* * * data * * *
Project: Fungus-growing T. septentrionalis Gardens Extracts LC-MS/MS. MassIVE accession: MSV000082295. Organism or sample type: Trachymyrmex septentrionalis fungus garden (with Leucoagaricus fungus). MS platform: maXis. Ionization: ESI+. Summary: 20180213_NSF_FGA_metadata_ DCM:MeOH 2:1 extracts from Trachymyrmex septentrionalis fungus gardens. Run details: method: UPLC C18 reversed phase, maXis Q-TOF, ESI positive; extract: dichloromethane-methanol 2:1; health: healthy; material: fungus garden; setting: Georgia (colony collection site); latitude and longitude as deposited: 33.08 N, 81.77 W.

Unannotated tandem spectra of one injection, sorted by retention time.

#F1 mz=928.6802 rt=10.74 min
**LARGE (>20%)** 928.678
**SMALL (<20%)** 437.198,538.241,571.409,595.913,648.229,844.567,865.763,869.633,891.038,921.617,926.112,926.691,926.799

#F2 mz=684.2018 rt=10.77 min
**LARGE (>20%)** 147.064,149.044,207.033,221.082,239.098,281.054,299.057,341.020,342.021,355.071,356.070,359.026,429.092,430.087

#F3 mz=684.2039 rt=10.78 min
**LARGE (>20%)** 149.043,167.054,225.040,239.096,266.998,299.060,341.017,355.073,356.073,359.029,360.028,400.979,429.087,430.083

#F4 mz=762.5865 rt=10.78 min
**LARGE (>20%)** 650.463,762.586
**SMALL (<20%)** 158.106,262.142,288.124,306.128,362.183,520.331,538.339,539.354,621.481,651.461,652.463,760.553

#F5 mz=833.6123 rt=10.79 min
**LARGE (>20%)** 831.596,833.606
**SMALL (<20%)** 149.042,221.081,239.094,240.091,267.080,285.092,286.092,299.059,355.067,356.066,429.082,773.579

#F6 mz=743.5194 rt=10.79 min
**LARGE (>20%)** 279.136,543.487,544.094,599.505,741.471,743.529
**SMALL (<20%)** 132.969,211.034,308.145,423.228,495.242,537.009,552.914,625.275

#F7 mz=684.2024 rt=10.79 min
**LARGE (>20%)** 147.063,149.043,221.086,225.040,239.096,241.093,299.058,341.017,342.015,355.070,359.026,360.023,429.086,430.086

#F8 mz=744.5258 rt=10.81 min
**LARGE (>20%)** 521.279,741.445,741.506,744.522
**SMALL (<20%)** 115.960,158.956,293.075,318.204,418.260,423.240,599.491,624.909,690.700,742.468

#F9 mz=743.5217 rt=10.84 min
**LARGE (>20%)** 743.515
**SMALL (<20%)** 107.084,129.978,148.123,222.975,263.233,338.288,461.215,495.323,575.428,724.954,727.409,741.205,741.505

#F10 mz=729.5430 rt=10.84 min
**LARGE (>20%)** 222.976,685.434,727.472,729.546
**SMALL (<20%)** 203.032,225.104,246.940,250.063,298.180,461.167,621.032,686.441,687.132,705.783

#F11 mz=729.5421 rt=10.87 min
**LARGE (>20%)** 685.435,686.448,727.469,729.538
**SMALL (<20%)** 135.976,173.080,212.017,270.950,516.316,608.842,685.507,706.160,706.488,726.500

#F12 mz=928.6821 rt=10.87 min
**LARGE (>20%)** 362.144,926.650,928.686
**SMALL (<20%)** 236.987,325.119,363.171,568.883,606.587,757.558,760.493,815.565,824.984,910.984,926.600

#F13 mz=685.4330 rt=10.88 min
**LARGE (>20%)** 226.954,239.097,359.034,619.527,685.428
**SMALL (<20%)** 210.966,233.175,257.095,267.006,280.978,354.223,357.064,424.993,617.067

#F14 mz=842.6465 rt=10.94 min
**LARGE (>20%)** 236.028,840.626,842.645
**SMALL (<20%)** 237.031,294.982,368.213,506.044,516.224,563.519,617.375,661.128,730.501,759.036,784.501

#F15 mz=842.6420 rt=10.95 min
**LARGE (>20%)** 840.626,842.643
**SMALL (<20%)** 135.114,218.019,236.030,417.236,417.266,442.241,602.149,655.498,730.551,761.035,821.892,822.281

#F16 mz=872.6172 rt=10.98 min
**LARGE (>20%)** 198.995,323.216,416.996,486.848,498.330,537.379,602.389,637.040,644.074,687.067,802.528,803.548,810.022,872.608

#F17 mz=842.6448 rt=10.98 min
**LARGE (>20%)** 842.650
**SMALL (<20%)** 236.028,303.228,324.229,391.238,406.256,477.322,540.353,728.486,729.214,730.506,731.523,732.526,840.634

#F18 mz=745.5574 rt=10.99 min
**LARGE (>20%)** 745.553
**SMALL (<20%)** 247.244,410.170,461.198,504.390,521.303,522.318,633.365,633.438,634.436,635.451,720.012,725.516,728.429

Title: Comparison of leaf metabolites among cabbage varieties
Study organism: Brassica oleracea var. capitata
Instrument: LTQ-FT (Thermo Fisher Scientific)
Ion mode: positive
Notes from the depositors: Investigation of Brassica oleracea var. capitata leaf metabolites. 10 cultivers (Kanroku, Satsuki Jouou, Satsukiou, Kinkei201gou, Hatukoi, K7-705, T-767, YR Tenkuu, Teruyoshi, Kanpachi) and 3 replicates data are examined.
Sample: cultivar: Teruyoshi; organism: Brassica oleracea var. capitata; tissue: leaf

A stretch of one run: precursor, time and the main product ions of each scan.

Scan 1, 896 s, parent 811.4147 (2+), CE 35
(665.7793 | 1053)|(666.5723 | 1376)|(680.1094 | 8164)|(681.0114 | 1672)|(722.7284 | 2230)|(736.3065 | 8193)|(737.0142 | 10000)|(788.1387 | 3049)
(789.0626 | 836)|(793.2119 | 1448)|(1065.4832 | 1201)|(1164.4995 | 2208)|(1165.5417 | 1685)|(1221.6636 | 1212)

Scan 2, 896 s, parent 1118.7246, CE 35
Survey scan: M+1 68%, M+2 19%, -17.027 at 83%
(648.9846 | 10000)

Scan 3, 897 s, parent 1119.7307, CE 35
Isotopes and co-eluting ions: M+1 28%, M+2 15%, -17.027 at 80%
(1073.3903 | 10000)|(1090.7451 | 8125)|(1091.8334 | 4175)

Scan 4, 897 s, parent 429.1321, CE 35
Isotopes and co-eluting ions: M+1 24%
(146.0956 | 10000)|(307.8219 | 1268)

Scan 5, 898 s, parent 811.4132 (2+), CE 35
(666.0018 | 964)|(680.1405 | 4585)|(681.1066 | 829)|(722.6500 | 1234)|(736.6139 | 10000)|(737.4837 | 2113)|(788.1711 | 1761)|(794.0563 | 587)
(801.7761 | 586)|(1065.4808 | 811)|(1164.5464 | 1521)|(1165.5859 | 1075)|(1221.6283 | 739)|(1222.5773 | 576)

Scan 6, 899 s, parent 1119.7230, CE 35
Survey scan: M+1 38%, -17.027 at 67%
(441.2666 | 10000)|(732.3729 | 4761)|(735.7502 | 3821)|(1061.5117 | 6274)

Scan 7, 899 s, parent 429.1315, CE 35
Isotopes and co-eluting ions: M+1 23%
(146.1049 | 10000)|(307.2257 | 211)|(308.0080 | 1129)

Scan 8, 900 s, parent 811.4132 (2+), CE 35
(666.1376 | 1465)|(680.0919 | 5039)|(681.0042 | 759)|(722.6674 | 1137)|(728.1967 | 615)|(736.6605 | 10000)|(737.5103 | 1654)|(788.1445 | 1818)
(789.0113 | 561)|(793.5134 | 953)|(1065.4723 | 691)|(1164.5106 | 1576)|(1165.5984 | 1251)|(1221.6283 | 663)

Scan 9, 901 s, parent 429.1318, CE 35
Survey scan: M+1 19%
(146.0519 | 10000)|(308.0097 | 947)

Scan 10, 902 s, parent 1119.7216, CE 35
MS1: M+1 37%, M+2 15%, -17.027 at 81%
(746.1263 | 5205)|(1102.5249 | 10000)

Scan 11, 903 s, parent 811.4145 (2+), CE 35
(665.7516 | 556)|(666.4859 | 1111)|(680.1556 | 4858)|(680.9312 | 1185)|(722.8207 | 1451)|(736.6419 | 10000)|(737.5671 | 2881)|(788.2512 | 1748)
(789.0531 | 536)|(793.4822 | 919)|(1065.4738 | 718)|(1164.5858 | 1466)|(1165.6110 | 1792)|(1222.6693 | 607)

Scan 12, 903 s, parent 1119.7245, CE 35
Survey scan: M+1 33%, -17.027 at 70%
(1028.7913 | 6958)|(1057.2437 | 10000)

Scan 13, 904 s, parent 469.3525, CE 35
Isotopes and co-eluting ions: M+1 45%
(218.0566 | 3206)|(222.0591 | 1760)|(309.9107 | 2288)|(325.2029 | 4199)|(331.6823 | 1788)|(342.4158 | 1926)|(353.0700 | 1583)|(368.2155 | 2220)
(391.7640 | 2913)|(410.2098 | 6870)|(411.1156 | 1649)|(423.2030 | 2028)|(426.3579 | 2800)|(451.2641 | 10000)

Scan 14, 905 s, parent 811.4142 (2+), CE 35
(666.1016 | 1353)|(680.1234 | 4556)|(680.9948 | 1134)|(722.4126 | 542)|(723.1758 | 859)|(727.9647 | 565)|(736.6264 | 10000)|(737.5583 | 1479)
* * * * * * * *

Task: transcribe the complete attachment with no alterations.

Project: Fungus-growing T. septentrionalis Gardens Extracts LC-MS/MS. MassIVE accession: MSV000082295. Organism or sample type: Trachymyrmex septentrionalis fungus garden (with Leucoagaricus fungus). MS platform: maXis. Ionization: ESI+. Summary: 20180213_NSF_FGA_metadata_ DCM:MeOH 2:1 extracts from Trachymyrmex septentrionalis fungus gardens. Run details: method: UPLC C18 reversed phase, maXis Q-TOF, ESI positive; extract: dichloromethane-methanol 2:1; health: healthy; material: fungus garden; setting: Georgia (colony collection site); latitude and longitude as deposited: 33.08 N, 81.77 W.

Unannotated tandem spectra of one injection, sorted by retention time.

#F1 mz=928.6802 rt=10.74 min
**LARGE (>20%)** 928.678
**SMALL (<20%)** 437.198,538.241,571.409,595.913,648.229,844.567,865.763,869.633,891.038,921.617,926.112,926.691,926.799

#F2 mz=684.2018 rt=10.77 min
**LARGE (>20%)** 147.064,149.044,207.033,221.082,239.098,281.054,299.057,341.020,342.021,355.071,356.070,359.026,429.092,430.087

#F3 mz=684.2039 rt=10.78 min
**LARGE (>20%)** 149.043,167.054,225.040,239.096,266.998,299.060,341.017,355.073,356.073,359.029,360.028,400.979,429.087,430.083

#F4 mz=762.5865 rt=10.78 min
**LARGE (>20%)** 650.463,762.586
**SMALL (<20%)** 158.106,262.142,288.124,306.128,362.183,520.331,538.339,539.354,621.481,651.461,652.463,760.553

#F5 mz=833.6123 rt=10.79 min
**LARGE (>20%)** 831.596,833.606
**SMALL (<20%)** 149.042,221.081,239.094,240.091,267.080,285.092,286.092,299.059,355.067,356.066,429.082,773.579

#F6 mz=743.5194 rt=10.79 min
**LARGE (>20%)** 279.136,543.487,544.094,599.505,741.471,743.529
**SMALL (<20%)** 132.969,211.034,308.145,423.228,495.242,537.009,552.914,625.275

#F7 mz=684.2024 rt=10.79 min
**LARGE (>20%)** 147.063,149.043,221.086,225.040,239.096,241.093,299.058,341.017,342.015,355.070,359.026,360.023,429.086,430.086

#F8 mz=744.5258 rt=10.81 min
**LARGE (>20%)** 521.279,741.445,741.506,744.522
**SMALL (<20%)** 115.960,158.956,293.075,318.204,418.260,423.240,599.491,624.909,690.700,742.468

#F9 mz=743.5217 rt=10.84 min
**LARGE (>20%)** 743.515
**SMALL (<20%)** 107.084,129.978,148.123,222.975,263.233,338.288,461.215,495.323,575.428,724.954,727.409,741.205,741.505

#F10 mz=729.5430 rt=10.84 min
**LARGE (>20%)** 222.976,685.434,727.472,729.546
**SMALL (<20%)** 203.032,225.104,246.940,250.063,298.180,461.167,621.032,686.441,687.132,705.783

#F11 mz=729.5421 rt=10.87 min
**LARGE (>20%)** 685.435,686.448,727.469,729.538
**SMALL (<20%)** 135.976,173.080,212.017,270.950,516.316,608.842,685.507,706.160,706.488,726.500

#F12 mz=928.6821 rt=10.87 min
**LARGE (>20%)** 362.144,926.650,928.686
**SMALL (<20%)** 236.987,325.119,363.171,568.883,606.587,757.558,760.493,815.565,824.984,910.984,926.600

#F13 mz=685.4330 rt=10.88 min
**LARGE (>20%)** 226.954,239.097,359.034,619.527,685.428
**SMALL (<20%)** 210.966,233.175,257.095,267.006,280.978,354.223,357.064,424.993,617.067

#F14 mz=842.6465 rt=10.94 min
**LARGE (>20%)** 236.028,840.626,842.645
**SMALL (<20%)** 237.031,294.982,368.213,506.044,516.224,563.519,617.375,661.128,730.501,759.036,784.501

#F15 mz=842.6420 rt=10.95 min
**LARGE (>20%)** 840.626,842.643
**SMALL (<20%)** 135.114,218.019,236.030,417.236,417.266,442.241,602.149,655.498,730.551,761.035,821.892,822.281

#F16 mz=872.6172 rt=10.98 min
**LARGE (>20%)** 198.995,323.216,416.996,486.848,498.330,537.379,602.389,637.040,644.074,687.067,802.528,803.548,810.022,872.608

#F17 mz=842.6448 rt=10.98 min
**LARGE (>20%)** 842.650
**SMALL (<20%)** 236.028,303.228,324.229,391.238,406.256,477.322,540.353,728.486,729.214,730.506,731.523,732.526,840.634

#F18 mz=745.5574 rt=10.99 min
**LARGE (>20%)** 745.553
**SMALL (<20%)** 247.244,410.170,461.198,504.390,521.303,522.318,633.365,633.438,634.436,635.451,720.012,725.516,728.429

Title: Comparison of leaf metabolites among cabbage varieties
Study organism: Brassica oleracea var. capitata
Instrument: LTQ-FT (Thermo Fisher Scientific)
Ion mode: positive
Notes from the depositors: Investigation of Brassica oleracea var. capitata leaf metabolites. 10 cultivers (Kanroku, Satsuki Jouou, Satsukiou, Kinkei201gou, Hatukoi, K7-705, T-767, YR Tenkuu, Teruyoshi, Kanpachi) and 3 replicates data are examined.
Sample: cultivar: Teruyoshi; organism: Brassica oleracea var. capitata; tissue: leaf

A stretch of one run: precursor, time and the main product ions of each scan.

Scan 1, 896 s, parent 811.4147 (2+), CE 35
(665.7793 | 1053)|(666.5723 | 1376)|(680.1094 | 8164)|(681.0114 | 1672)|(722.7284 | 2230)|(736.3065 | 8193)|(737.0142 | 10000)|(788.1387 | 3049)
(789.0626 | 836)|(793.2119 | 1448)|(1065.4832 | 1201)|(1164.4995 | 2208)|(1165.5417 | 1685)|(1221.6636 | 1212)

Scan 2, 896 s, parent 1118.7246, CE 35
Survey scan: M+1 68%, M+2 19%, -17.027 at 83%
(648.9846 | 10000)

Scan 3, 897 s, parent 1119.7307, CE 35
Isotopes and co-eluting ions: M+1 28%, M+2 15%, -17.027 at 80%
(1073.3903 | 10000)|(1090.7451 | 8125)|(1091.8334 | 4175)

Scan 4, 897 s, parent 429.1321, CE 35
Isotopes and co-eluting ions: M+1 24%
(146.0956 | 10000)|(307.8219 | 1268)

Scan 5, 898 s, parent 811.4132 (2+), CE 35
(666.0018 | 964)|(680.1405 | 4585)|(681.1066 | 829)|(722.6500 | 1234)|(736.6139 | 10000)|(737.4837 | 2113)|(788.1711 | 1761)|(794.0563 | 587)
(801.7761 | 586)|(1065.4808 | 811)|(1164.5464 | 1521)|(1165.5859 | 1075)|(1221.6283 | 739)|(1222.5773 | 576)

Scan 6, 899 s, parent 1119.7230, CE 35
Survey scan: M+1 38%, -17.027 at 67%
(441.2666 | 10000)|(732.3729 | 4761)|(735.7502 | 3821)|(1061.5117 | 6274)

Scan 7, 899 s, parent 429.1315, CE 35
Isotopes and co-eluting ions: M+1 23%
(146.1049 | 10000)|(307.2257 | 211)|(308.0080 | 1129)

Scan 8, 900 s, parent 811.4132 (2+), CE 35
(666.1376 | 1465)|(680.0919 | 5039)|(681.0042 | 759)|(722.6674 | 1137)|(728.1967 | 615)|(736.6605 | 10000)|(737.5103 | 1654)|(788.1445 | 1818)
(789.0113 | 561)|(793.5134 | 953)|(1065.4723 | 691)|(1164.5106 | 1576)|(1165.5984 | 1251)|(1221.6283 | 663)

Scan 9, 901 s, parent 429.1318, CE 35
Survey scan: M+1 19%
(146.0519 | 10000)|(308.0097 | 947)

Scan 10, 902 s, parent 1119.7216, CE 35
MS1: M+1 37%, M+2 15%, -17.027 at 81%
(746.1263 | 5205)|(1102.5249 | 10000)

Scan 11, 903 s, parent 811.4145 (2+), CE 35
(665.7516 | 556)|(666.4859 | 1111)|(680.1556 | 4858)|(680.9312 | 1185)|(722.8207 | 1451)|(736.6419 | 10000)|(737.5671 | 2881)|(788.2512 | 1748)
(789.0531 | 536)|(793.4822 | 919)|(1065.4738 | 718)|(1164.5858 | 1466)|(1165.6110 | 1792)|(1222.6693 | 607)

Scan 12, 903 s, parent 1119.7245, CE 35
Survey scan: M+1 33%, -17.027 at 70%
(1028.7913 | 6958)|(1057.2437 | 10000)

Scan 13, 904 s, parent 469.3525, CE 35
Isotopes and co-eluting ions: M+1 45%
(218.0566 | 3206)|(222.0591 | 1760)|(309.9107 | 2288)|(325.2029 | 4199)|(331.6823 | 1788)|(342.4158 | 1926)|(353.0700 | 1583)|(368.2155 | 2220)
(391.7640 | 2913)|(410.2098 | 6870)|(411.1156 | 1649)|(423.2030 | 2028)|(426.3579 | 2800)|(451.2641 | 10000)

Scan 14, 905 s, parent 811.4142 (2+), CE 35
(666.1016 | 1353)|(680.1234 | 4556)|(680.9948 | 1134)|(722.4126 | 542)|(723.1758 | 859)|(727.9647 | 565)|(736.6264 | 10000)|(737.5583 | 1479)